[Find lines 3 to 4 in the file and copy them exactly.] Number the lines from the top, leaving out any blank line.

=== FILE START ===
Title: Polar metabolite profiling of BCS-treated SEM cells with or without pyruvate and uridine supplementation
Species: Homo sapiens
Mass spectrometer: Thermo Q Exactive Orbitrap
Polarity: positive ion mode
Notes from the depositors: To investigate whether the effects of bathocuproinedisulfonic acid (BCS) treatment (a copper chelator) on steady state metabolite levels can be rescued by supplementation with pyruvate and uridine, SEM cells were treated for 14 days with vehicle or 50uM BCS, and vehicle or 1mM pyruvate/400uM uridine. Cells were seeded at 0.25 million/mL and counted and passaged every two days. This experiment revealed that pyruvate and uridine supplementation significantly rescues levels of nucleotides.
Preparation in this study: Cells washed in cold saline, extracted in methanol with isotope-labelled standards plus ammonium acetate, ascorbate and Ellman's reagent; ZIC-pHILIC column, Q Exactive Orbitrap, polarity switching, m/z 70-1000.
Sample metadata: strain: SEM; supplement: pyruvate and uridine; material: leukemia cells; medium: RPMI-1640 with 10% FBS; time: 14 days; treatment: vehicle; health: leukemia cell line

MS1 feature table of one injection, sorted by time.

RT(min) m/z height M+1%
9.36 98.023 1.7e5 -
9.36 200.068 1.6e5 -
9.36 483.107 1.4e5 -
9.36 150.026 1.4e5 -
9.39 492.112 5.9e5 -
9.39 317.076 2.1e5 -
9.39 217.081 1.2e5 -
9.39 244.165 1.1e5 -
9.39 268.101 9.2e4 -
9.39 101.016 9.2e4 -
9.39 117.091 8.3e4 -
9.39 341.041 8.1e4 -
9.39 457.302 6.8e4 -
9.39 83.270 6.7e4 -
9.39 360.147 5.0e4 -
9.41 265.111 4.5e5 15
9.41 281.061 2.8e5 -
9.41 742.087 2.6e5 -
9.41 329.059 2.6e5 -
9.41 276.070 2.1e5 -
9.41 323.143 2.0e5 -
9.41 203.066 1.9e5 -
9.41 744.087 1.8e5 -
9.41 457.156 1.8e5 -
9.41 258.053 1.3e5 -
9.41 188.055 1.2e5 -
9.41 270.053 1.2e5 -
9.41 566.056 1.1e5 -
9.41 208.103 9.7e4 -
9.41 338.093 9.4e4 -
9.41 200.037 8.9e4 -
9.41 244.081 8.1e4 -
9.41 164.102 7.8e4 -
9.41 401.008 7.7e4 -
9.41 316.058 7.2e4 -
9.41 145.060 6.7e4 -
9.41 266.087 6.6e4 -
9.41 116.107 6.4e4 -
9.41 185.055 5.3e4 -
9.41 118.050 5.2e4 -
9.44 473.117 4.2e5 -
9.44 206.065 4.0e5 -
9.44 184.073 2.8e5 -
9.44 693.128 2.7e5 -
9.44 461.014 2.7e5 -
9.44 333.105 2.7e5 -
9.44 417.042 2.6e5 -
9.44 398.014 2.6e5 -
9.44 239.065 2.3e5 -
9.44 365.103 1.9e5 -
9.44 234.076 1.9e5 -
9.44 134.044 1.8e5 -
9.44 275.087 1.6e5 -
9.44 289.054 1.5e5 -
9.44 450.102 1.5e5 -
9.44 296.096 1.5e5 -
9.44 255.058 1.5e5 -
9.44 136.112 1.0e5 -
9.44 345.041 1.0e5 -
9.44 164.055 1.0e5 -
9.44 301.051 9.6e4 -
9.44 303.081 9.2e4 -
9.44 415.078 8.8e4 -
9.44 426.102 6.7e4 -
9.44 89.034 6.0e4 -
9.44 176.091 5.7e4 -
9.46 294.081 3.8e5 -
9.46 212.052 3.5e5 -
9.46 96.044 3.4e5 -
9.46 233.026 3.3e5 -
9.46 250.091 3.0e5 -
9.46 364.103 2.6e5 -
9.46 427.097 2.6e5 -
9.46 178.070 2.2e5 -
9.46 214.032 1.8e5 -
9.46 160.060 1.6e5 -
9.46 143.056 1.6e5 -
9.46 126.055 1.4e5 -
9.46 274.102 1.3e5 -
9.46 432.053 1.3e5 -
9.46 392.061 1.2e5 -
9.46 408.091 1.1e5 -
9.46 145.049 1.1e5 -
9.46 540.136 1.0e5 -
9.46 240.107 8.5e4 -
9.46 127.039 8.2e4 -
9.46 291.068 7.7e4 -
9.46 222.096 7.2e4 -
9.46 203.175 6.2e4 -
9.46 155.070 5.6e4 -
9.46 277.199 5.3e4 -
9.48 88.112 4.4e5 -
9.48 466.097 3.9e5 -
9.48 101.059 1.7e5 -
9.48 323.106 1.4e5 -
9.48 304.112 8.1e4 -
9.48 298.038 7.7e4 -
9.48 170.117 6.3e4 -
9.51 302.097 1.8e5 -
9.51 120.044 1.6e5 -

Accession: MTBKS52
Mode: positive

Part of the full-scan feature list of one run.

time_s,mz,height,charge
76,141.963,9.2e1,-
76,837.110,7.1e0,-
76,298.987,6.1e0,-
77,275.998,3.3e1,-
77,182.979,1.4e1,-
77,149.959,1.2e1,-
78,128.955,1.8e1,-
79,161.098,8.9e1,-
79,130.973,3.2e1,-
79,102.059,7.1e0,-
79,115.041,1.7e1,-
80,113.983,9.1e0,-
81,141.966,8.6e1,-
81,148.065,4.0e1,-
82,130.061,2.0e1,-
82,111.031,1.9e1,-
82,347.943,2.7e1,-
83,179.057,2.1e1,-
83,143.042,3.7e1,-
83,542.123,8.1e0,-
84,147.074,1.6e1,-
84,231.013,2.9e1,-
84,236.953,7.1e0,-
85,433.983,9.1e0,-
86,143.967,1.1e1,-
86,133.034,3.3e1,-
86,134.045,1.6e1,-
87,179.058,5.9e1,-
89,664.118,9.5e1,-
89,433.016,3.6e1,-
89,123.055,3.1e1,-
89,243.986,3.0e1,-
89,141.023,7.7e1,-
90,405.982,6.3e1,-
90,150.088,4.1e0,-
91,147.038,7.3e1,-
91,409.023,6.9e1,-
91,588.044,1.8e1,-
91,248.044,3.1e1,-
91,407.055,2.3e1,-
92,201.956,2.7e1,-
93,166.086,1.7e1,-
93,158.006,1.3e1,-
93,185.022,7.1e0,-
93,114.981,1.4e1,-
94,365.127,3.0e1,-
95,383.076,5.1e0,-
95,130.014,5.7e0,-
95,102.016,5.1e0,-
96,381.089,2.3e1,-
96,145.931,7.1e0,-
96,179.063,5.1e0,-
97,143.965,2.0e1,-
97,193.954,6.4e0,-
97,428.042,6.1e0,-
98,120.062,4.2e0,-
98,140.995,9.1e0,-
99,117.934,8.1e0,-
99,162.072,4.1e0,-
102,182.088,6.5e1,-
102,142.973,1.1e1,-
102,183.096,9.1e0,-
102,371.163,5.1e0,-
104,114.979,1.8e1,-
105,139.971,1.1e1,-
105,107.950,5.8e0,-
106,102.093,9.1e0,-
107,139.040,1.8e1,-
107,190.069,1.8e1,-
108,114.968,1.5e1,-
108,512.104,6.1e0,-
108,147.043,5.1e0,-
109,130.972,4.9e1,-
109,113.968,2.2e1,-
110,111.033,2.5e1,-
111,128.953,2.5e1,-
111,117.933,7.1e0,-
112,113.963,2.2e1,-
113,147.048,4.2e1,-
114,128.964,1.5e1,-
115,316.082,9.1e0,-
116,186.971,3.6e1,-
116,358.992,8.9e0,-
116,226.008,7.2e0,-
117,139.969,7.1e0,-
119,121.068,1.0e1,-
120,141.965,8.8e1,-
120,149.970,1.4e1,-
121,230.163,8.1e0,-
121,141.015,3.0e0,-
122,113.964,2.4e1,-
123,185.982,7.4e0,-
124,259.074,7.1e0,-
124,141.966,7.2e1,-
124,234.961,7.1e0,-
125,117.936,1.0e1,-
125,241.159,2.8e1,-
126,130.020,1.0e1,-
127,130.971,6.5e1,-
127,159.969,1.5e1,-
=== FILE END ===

Mass spectrometer: Thermo Q Exactive Orbitrap
Polarity: positive ion mode